Given the difficulty in quantifying pain and suffering, insurance companies have come up with two main systems for calculating damages that are commonly used. Those systems include the multiplier method and the per diem method.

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What is the pain and suffering multiplier versus per diem method?

The pain and suffering multiplier method, which is most commonly used by insurance companies, involves adding all “special damages” and then multiplying that figure by a certain number (typically between 1.5 and 5, with 3 being most common). Special damages can include any easily calculable economic losses such as medical bills, lost wages, and property damage.

How the multiplier number is determined typically depends on the severity of the accident or any catastrophic injuries that may have resulted. As an example, if an individual was involved in a serious car accident that left him with catastrophic injuries, a reduced quality of life, and necessary medical care for the remainder of his life, the multiplier used to calculate pain and suffering in his particular case would likely be on the higher side of the scale (i.e. 4 or 5). Conversely, if you were involved in a minor accident and suffered a sprained knee, the multiplier used would likely be on the lower side (i.e. 1 or 2). However, it should be noted that this is certainly not an exact science, and insurance adjusters can make decisions that do not always follow logic (but almost always are focused on the goal of reducing an insurance company’s claim to be as low as possible).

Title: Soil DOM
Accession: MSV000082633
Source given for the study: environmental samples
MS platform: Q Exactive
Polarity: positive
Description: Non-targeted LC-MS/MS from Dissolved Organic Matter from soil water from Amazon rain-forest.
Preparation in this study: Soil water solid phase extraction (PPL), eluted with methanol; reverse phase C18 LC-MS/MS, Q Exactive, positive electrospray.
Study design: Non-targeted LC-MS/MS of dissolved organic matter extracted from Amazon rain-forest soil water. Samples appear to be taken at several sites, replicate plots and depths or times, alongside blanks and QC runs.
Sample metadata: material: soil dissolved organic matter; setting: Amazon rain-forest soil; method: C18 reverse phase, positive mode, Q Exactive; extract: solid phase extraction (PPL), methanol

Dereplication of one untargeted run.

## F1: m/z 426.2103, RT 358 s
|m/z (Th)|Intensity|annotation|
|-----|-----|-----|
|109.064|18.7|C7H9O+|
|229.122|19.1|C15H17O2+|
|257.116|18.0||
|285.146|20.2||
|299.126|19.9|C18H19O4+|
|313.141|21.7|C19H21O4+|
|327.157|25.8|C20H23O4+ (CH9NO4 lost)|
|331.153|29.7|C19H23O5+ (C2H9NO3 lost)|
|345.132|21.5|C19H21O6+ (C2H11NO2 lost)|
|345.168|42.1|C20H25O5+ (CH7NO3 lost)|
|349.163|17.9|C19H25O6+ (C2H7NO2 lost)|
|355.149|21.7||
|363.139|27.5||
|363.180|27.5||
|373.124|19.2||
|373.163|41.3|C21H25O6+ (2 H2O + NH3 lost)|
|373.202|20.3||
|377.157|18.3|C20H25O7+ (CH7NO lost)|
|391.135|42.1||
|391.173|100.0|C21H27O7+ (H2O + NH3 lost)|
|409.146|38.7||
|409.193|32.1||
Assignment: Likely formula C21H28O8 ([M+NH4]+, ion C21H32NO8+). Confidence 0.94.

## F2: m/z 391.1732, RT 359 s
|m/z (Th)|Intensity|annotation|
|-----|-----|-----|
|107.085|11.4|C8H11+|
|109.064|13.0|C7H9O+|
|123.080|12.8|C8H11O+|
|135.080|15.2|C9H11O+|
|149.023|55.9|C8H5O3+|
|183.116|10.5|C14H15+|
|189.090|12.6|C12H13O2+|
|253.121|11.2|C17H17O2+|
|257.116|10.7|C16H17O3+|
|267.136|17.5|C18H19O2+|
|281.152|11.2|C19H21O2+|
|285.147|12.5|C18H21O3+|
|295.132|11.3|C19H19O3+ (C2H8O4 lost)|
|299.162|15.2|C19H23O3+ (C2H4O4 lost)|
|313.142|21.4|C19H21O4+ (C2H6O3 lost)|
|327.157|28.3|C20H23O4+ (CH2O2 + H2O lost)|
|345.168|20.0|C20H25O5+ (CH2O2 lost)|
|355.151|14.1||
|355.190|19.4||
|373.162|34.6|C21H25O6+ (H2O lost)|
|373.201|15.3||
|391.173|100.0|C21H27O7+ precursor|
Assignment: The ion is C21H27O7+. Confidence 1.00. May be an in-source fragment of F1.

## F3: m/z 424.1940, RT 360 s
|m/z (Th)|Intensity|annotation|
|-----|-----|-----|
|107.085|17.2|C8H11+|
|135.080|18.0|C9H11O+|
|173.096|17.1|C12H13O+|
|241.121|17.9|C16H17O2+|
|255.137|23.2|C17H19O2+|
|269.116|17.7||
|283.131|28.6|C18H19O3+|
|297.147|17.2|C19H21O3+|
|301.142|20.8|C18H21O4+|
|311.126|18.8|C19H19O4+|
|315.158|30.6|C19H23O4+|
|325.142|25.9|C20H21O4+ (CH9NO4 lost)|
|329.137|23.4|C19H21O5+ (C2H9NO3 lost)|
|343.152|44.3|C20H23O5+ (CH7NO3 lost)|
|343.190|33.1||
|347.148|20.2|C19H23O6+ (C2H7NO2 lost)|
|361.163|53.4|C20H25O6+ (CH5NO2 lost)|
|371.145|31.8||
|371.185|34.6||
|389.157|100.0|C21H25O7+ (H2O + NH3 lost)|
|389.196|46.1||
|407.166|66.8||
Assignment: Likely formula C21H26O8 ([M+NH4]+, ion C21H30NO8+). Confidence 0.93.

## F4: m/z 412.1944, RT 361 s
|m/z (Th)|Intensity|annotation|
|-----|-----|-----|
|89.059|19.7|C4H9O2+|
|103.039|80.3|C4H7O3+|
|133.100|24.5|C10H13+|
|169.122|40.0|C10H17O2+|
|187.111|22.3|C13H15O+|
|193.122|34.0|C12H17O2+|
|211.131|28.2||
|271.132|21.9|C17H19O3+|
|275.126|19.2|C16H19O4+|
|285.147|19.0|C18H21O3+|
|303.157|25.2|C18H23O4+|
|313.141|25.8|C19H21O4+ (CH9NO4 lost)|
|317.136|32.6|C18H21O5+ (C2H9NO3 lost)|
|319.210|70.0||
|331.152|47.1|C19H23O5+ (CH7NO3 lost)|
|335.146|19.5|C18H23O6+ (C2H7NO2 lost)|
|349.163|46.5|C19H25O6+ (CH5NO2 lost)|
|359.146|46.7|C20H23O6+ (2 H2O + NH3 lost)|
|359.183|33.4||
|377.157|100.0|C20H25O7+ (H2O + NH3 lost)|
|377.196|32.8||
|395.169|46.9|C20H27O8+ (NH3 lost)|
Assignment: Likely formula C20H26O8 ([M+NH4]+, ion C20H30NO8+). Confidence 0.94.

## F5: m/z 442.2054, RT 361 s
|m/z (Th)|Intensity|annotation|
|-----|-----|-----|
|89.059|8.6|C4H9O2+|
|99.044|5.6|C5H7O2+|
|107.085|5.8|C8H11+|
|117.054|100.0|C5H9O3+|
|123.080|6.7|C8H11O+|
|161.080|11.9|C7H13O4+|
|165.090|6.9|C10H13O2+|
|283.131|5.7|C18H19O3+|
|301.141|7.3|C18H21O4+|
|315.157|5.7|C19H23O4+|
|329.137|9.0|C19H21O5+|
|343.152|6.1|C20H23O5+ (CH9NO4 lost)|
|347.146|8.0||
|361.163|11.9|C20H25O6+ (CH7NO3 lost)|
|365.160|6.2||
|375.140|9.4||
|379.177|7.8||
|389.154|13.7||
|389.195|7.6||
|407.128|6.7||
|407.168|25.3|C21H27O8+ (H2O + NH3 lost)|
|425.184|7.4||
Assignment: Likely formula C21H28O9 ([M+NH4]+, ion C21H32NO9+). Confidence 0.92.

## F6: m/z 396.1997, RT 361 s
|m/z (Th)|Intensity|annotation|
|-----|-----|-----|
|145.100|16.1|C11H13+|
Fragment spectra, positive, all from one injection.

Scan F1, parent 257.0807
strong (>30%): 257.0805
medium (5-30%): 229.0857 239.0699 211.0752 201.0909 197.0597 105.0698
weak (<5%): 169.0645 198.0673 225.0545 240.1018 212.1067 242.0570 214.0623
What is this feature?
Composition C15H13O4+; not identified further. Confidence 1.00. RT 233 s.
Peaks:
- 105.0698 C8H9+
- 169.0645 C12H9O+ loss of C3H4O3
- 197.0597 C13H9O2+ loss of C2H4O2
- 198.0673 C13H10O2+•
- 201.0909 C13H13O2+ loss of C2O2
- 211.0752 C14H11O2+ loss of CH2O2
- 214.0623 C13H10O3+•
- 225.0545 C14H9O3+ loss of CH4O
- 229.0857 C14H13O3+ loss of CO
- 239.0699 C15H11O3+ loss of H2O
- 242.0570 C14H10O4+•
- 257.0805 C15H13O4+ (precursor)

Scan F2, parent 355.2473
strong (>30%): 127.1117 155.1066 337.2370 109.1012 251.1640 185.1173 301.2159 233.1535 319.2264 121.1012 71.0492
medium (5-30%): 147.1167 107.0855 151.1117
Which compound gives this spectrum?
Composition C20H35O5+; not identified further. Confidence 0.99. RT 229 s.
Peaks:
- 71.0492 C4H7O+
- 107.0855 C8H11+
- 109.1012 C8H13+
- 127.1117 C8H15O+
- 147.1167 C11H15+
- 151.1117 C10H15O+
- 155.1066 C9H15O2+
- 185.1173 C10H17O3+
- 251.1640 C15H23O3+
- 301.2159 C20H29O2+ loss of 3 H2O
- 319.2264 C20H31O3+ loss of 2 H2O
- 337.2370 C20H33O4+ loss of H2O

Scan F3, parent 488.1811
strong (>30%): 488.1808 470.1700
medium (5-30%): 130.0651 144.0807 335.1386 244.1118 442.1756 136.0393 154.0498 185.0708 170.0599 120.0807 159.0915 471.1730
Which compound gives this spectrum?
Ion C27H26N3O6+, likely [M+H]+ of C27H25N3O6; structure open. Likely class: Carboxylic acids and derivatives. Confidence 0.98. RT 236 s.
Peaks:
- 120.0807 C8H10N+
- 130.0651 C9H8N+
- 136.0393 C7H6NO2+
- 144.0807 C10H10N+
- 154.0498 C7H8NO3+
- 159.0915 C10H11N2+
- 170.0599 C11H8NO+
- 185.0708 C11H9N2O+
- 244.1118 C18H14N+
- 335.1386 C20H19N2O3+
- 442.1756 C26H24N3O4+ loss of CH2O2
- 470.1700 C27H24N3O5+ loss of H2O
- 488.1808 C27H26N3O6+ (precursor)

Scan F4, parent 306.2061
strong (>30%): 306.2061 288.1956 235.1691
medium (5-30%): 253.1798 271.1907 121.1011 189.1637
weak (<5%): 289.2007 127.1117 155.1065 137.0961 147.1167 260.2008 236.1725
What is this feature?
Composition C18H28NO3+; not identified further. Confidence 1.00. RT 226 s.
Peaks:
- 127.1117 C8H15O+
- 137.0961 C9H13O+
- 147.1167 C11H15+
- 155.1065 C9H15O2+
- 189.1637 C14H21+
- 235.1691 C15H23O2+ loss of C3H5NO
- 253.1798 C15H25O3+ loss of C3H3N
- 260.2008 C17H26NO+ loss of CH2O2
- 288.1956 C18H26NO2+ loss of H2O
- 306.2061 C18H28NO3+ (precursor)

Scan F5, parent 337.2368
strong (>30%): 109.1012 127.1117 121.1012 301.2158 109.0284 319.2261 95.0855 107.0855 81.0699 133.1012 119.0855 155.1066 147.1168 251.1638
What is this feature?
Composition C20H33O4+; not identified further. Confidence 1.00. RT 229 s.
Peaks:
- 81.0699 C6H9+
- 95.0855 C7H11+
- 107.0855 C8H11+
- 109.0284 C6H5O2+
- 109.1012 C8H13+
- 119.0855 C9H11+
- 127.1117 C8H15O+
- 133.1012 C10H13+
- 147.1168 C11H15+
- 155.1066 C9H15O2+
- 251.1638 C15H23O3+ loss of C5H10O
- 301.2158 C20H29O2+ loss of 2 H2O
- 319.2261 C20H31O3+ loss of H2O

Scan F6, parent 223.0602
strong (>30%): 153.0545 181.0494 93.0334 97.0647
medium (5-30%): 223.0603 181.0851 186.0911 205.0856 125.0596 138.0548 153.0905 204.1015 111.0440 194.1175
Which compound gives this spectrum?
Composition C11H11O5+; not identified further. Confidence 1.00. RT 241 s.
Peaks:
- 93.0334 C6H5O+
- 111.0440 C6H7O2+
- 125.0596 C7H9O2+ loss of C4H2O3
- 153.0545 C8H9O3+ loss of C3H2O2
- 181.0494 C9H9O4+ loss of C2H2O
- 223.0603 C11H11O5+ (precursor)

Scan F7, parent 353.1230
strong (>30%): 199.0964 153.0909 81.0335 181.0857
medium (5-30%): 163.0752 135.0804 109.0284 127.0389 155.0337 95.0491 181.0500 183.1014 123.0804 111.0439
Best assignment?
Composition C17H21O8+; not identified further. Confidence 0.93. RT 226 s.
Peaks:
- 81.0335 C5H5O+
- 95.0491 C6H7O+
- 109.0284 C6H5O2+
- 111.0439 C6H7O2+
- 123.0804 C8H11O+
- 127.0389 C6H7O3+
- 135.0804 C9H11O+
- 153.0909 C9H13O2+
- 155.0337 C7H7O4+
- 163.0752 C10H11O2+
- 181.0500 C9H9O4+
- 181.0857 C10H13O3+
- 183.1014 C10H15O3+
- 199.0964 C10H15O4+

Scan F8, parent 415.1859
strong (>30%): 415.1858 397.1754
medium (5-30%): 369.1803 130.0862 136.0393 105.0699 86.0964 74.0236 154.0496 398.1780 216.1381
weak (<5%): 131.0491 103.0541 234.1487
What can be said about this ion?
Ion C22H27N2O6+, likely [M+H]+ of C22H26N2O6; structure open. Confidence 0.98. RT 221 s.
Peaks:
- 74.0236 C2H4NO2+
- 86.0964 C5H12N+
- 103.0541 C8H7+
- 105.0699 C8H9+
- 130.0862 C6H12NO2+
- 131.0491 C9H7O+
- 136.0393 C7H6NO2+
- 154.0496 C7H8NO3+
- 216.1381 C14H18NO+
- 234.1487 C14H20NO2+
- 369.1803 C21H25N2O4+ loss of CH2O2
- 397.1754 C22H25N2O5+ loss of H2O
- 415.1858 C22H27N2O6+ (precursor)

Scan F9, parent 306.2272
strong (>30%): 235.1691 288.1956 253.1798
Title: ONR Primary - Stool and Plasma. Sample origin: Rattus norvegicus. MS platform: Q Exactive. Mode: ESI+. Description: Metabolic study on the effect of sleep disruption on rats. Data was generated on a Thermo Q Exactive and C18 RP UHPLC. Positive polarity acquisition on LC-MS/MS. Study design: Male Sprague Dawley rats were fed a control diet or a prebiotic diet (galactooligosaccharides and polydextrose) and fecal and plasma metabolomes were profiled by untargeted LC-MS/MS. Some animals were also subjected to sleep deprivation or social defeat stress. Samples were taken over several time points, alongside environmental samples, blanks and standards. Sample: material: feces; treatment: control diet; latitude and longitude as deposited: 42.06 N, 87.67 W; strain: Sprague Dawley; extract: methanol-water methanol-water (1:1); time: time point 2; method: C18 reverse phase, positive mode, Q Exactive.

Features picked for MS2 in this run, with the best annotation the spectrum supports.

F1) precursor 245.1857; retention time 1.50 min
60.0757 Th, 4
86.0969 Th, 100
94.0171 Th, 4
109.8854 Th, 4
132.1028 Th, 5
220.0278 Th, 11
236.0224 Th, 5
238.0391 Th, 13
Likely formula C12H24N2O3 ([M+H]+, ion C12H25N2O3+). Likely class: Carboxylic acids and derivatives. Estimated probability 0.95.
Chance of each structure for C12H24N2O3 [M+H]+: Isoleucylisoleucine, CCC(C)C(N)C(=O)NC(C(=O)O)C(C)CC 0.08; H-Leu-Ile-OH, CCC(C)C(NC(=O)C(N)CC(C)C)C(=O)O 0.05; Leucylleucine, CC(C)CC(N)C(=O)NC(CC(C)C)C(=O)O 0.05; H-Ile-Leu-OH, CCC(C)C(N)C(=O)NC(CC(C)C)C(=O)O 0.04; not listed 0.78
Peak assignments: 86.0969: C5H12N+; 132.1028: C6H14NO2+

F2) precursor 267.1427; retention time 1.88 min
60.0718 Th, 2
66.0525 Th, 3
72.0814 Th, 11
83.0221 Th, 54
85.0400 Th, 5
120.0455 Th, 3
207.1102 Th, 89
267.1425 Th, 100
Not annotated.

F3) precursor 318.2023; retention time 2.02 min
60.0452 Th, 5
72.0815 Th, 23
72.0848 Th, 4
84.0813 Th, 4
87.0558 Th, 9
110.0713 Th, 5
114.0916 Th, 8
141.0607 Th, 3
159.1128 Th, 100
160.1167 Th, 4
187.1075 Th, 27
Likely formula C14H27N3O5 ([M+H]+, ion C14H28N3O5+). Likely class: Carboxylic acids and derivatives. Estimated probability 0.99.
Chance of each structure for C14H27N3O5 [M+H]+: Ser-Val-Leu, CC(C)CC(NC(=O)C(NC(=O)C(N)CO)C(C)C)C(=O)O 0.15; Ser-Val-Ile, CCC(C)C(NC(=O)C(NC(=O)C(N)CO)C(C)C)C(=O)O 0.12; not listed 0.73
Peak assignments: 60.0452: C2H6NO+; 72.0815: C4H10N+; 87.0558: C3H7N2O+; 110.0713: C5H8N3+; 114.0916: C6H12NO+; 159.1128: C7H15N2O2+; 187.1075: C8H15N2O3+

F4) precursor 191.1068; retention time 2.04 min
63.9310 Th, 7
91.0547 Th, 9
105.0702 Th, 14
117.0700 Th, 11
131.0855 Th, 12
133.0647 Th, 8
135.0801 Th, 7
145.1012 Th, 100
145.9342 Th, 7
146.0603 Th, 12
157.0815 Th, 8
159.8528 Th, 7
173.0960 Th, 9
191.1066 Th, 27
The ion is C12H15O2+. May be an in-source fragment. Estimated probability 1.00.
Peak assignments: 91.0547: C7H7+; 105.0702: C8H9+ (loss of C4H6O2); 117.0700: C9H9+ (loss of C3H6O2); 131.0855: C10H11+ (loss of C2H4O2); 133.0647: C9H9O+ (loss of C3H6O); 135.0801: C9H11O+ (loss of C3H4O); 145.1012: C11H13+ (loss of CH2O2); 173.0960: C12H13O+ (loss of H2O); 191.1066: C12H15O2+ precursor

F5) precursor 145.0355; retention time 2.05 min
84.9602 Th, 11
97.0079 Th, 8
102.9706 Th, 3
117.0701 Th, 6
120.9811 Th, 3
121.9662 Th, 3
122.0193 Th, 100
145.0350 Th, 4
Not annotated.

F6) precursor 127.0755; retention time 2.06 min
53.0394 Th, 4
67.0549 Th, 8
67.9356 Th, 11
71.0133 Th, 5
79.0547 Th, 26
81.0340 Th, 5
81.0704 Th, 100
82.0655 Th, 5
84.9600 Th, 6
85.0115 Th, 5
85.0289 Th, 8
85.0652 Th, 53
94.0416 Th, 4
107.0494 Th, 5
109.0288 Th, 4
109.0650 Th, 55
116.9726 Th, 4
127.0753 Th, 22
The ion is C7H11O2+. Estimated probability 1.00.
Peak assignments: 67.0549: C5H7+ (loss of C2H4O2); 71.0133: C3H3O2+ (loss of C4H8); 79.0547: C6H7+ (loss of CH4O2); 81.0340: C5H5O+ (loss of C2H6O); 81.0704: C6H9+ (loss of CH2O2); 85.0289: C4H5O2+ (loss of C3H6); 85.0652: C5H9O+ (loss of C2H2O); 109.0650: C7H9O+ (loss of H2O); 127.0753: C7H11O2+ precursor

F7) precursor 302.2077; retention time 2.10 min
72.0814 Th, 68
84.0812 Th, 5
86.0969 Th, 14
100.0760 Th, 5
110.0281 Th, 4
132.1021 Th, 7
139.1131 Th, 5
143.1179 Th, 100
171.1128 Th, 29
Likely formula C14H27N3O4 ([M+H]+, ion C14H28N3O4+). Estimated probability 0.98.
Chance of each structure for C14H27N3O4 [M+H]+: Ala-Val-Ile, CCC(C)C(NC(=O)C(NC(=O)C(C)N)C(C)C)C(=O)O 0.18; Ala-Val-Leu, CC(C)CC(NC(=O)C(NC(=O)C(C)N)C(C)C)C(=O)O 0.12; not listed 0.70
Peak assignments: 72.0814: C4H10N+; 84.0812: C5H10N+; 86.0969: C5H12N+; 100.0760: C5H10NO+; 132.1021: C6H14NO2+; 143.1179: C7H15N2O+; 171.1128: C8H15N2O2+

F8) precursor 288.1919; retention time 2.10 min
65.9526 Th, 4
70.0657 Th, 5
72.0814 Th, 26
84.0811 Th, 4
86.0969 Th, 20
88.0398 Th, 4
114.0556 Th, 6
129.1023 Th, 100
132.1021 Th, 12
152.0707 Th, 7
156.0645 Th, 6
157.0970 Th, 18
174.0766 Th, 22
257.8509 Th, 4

That’s why it’s so important to have an experienced Dordulian Law Group attorney fighting on your behalf to ensure you are not taken advantage of by these massive insurance companies whose singular goal is to maximize profits and minimize payouts for injured victims.

What is a medical lien in a personal injury settlement?

Medical liens refer to a third party’s legal right to appropriate a portion or the entirety of the settlement or proceeds from your personal injury case. Said third party may file a request for a lien during the lawsuit, and a judge will ultimately decide whether to approve or deny the request. If a judge were to approve a lien, the person or entity who owns that lien would be paid from your total settlement amount before you receive any financial compensation. Again, this is just another example of why having an experienced and dedicated DLG lawyer fighting on your behalf can give you the advantage necessary to prevail, and help ensure another party does not wrongly take a portion of your settlement. Once a lien is approved by a judge, there is virtually nothing you or your attorney can do to reverse the decision, and the debt must be legally paid in full.

What is the average personal injury settlement amount?

What are the steps involved in receiving a personal injury settlement check?